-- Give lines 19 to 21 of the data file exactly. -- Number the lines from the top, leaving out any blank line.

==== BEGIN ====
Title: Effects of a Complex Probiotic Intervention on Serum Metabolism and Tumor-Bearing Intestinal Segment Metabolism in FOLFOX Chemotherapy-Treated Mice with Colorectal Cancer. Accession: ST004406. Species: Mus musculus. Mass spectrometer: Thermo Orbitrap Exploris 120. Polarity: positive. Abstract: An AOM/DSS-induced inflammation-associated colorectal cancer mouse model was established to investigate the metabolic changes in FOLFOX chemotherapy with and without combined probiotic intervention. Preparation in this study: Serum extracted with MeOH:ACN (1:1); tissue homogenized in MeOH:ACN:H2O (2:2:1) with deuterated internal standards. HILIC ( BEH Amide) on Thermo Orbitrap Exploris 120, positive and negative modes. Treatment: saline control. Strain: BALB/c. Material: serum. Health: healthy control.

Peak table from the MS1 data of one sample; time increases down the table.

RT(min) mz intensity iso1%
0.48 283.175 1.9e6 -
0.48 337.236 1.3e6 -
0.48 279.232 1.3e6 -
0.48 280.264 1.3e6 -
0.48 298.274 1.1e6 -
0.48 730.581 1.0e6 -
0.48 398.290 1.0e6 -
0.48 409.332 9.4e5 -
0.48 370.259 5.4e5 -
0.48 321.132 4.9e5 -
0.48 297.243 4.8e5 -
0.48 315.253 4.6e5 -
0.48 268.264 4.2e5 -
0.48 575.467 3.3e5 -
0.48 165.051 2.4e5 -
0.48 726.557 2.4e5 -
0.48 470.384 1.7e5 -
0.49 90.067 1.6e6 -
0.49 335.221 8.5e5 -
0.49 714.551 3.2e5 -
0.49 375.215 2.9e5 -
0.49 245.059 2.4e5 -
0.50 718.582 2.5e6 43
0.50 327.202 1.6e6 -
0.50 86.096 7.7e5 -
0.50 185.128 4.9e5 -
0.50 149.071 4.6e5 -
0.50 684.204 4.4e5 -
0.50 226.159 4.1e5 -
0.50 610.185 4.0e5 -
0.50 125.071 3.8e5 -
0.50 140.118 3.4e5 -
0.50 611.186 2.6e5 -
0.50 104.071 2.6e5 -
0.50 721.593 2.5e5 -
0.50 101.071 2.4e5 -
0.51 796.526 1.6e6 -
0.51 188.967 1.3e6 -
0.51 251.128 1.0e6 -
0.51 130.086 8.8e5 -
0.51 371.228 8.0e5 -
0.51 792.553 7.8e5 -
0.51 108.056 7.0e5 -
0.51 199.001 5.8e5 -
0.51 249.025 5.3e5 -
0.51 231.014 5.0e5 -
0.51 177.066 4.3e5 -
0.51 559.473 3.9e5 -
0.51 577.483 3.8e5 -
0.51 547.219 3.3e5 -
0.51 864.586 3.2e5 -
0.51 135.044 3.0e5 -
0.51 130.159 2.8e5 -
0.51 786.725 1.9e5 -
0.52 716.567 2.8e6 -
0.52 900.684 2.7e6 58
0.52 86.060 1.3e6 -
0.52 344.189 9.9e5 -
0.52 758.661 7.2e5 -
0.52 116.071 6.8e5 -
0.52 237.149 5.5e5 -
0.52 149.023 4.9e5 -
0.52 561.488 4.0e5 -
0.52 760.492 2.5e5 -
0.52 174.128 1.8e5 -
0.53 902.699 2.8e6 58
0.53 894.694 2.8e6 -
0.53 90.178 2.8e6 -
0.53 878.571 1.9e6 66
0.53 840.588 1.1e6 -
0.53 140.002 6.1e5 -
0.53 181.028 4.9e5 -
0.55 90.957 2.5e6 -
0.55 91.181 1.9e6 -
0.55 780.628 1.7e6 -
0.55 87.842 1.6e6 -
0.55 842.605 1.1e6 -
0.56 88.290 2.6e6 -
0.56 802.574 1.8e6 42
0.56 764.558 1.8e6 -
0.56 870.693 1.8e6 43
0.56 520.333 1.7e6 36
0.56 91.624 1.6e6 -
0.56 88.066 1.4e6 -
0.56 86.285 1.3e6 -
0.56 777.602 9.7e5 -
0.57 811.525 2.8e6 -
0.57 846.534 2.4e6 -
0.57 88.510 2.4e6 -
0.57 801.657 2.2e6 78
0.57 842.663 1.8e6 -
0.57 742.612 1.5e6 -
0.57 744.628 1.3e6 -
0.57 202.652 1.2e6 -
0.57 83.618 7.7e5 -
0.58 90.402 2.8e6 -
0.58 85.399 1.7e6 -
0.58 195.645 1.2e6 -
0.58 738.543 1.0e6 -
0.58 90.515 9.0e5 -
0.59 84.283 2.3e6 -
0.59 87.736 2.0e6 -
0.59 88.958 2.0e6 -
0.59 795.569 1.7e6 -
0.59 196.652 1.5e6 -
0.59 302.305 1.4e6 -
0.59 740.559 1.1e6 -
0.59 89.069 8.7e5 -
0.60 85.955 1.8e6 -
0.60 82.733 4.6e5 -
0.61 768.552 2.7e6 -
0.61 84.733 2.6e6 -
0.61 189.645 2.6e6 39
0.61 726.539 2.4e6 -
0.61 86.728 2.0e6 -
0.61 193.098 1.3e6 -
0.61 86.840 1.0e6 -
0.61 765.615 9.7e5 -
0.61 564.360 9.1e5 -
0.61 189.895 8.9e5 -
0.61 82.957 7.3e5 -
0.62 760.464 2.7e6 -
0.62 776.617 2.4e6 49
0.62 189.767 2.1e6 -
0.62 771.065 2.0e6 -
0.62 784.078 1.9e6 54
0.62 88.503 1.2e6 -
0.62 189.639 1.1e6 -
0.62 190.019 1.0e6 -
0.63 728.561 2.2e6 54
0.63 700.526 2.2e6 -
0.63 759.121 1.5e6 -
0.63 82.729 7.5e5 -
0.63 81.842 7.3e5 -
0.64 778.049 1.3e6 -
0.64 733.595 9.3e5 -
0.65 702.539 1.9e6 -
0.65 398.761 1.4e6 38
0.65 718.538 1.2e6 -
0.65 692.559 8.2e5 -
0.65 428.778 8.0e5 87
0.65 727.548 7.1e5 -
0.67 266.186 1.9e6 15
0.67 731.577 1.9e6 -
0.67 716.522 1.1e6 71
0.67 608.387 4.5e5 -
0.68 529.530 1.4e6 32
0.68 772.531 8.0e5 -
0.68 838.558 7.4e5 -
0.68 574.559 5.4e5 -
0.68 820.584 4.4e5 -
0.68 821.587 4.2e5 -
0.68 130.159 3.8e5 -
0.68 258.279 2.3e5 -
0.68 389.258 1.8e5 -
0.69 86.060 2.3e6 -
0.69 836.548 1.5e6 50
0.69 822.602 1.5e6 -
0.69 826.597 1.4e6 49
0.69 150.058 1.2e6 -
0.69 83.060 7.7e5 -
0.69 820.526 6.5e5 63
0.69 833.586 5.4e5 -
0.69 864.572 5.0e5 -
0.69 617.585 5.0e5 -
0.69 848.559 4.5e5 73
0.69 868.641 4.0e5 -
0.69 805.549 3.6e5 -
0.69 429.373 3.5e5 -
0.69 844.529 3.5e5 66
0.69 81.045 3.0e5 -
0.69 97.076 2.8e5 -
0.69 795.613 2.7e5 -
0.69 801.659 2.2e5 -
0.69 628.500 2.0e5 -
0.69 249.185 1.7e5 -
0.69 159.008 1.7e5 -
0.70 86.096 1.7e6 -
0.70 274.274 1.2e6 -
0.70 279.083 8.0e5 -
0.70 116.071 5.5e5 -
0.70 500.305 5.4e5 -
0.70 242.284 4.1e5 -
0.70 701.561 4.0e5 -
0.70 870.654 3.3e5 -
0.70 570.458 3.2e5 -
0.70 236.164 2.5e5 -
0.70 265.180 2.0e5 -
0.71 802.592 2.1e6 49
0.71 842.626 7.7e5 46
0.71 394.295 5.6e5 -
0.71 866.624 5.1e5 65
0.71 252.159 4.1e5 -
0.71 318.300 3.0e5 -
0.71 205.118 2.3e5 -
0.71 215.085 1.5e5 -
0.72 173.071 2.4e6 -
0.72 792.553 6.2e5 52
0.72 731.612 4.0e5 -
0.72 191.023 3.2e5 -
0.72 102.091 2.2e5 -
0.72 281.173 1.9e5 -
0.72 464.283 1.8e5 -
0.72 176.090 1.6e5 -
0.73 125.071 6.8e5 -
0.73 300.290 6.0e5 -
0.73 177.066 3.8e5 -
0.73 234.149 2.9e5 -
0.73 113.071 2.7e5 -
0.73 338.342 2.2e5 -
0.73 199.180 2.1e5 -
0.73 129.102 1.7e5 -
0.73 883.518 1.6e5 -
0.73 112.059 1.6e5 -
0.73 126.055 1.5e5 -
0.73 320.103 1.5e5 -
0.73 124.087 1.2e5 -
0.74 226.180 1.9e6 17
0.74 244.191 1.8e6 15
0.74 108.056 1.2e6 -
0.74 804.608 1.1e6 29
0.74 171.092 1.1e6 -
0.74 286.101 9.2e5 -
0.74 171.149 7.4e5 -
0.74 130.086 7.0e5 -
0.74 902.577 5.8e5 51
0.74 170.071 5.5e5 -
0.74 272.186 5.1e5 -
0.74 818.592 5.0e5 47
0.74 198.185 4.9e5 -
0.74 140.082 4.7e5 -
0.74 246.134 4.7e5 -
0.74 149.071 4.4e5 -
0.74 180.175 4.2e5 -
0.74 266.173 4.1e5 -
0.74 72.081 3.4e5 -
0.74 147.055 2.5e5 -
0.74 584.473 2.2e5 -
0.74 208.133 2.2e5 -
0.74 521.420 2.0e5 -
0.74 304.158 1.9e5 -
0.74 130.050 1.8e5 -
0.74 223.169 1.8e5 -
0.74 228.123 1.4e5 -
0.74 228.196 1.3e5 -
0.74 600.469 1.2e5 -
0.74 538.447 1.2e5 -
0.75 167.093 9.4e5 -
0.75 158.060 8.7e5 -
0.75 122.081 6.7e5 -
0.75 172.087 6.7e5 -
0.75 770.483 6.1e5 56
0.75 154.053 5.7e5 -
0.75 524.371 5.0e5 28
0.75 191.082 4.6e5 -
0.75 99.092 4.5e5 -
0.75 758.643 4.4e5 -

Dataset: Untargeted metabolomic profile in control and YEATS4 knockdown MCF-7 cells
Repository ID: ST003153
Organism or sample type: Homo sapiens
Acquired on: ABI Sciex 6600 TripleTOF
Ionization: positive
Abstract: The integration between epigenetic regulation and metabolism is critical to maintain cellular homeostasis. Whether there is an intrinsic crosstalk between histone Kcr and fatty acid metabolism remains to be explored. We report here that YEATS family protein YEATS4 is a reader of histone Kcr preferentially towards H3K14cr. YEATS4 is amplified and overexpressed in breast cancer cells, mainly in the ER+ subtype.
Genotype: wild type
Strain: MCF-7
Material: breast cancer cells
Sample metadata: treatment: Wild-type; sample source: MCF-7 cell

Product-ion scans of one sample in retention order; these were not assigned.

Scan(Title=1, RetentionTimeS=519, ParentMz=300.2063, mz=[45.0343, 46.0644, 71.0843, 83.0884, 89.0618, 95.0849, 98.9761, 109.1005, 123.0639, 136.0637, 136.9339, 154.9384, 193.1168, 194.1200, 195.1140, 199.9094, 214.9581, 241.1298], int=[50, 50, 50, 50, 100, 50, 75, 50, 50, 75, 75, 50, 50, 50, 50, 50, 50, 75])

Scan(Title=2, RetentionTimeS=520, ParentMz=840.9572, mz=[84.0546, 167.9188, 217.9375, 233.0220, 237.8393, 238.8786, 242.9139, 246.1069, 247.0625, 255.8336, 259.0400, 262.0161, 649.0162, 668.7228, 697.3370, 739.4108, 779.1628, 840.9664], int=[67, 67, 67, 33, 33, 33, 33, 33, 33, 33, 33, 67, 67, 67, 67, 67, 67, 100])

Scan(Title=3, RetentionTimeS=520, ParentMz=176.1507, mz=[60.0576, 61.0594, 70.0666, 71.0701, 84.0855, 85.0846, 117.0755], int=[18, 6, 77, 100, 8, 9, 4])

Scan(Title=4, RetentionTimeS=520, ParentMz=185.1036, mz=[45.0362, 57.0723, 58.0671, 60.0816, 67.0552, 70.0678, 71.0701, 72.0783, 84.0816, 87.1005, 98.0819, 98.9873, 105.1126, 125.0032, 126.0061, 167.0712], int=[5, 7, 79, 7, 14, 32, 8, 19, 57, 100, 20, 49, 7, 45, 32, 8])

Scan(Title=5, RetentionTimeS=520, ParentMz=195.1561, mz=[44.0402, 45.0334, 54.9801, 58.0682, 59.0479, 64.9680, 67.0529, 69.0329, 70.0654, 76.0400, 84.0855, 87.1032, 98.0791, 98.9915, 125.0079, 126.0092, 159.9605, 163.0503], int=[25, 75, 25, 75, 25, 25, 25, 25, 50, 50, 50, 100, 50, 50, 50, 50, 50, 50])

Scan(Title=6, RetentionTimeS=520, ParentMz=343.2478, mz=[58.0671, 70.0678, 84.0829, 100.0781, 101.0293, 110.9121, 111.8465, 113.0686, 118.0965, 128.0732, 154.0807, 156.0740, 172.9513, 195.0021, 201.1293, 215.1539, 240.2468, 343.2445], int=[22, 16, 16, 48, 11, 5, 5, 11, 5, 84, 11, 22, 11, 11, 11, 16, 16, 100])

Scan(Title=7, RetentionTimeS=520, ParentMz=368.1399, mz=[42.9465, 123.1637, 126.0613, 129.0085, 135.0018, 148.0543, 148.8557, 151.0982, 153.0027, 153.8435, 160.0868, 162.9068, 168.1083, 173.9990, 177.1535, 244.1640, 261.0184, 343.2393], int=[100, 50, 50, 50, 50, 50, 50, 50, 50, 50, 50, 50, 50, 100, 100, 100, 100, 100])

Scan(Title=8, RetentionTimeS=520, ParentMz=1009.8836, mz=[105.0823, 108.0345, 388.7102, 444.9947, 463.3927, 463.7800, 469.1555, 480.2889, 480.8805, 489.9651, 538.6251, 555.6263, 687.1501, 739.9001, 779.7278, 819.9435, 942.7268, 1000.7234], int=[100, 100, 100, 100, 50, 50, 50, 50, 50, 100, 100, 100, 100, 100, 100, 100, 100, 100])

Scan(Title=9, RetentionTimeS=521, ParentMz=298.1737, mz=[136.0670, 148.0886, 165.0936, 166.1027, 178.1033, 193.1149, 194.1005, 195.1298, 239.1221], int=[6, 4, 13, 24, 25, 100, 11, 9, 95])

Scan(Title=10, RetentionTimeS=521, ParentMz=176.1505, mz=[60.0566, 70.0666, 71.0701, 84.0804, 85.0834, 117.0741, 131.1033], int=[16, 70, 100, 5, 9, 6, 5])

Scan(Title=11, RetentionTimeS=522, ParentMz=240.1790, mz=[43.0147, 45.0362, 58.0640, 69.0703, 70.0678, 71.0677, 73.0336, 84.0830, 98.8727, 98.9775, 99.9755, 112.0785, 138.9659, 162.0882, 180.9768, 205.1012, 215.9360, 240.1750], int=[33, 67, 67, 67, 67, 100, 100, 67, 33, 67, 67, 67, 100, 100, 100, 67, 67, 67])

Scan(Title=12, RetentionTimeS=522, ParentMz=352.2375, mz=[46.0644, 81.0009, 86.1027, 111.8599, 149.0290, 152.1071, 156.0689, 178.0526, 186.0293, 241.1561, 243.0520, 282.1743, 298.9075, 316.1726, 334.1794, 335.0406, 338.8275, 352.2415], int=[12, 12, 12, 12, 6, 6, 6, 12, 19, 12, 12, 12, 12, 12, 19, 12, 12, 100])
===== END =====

0.48 726.557 2.4e5 -
0.48 470.384 1.7e5 -
0.49 90.067 1.6e6 -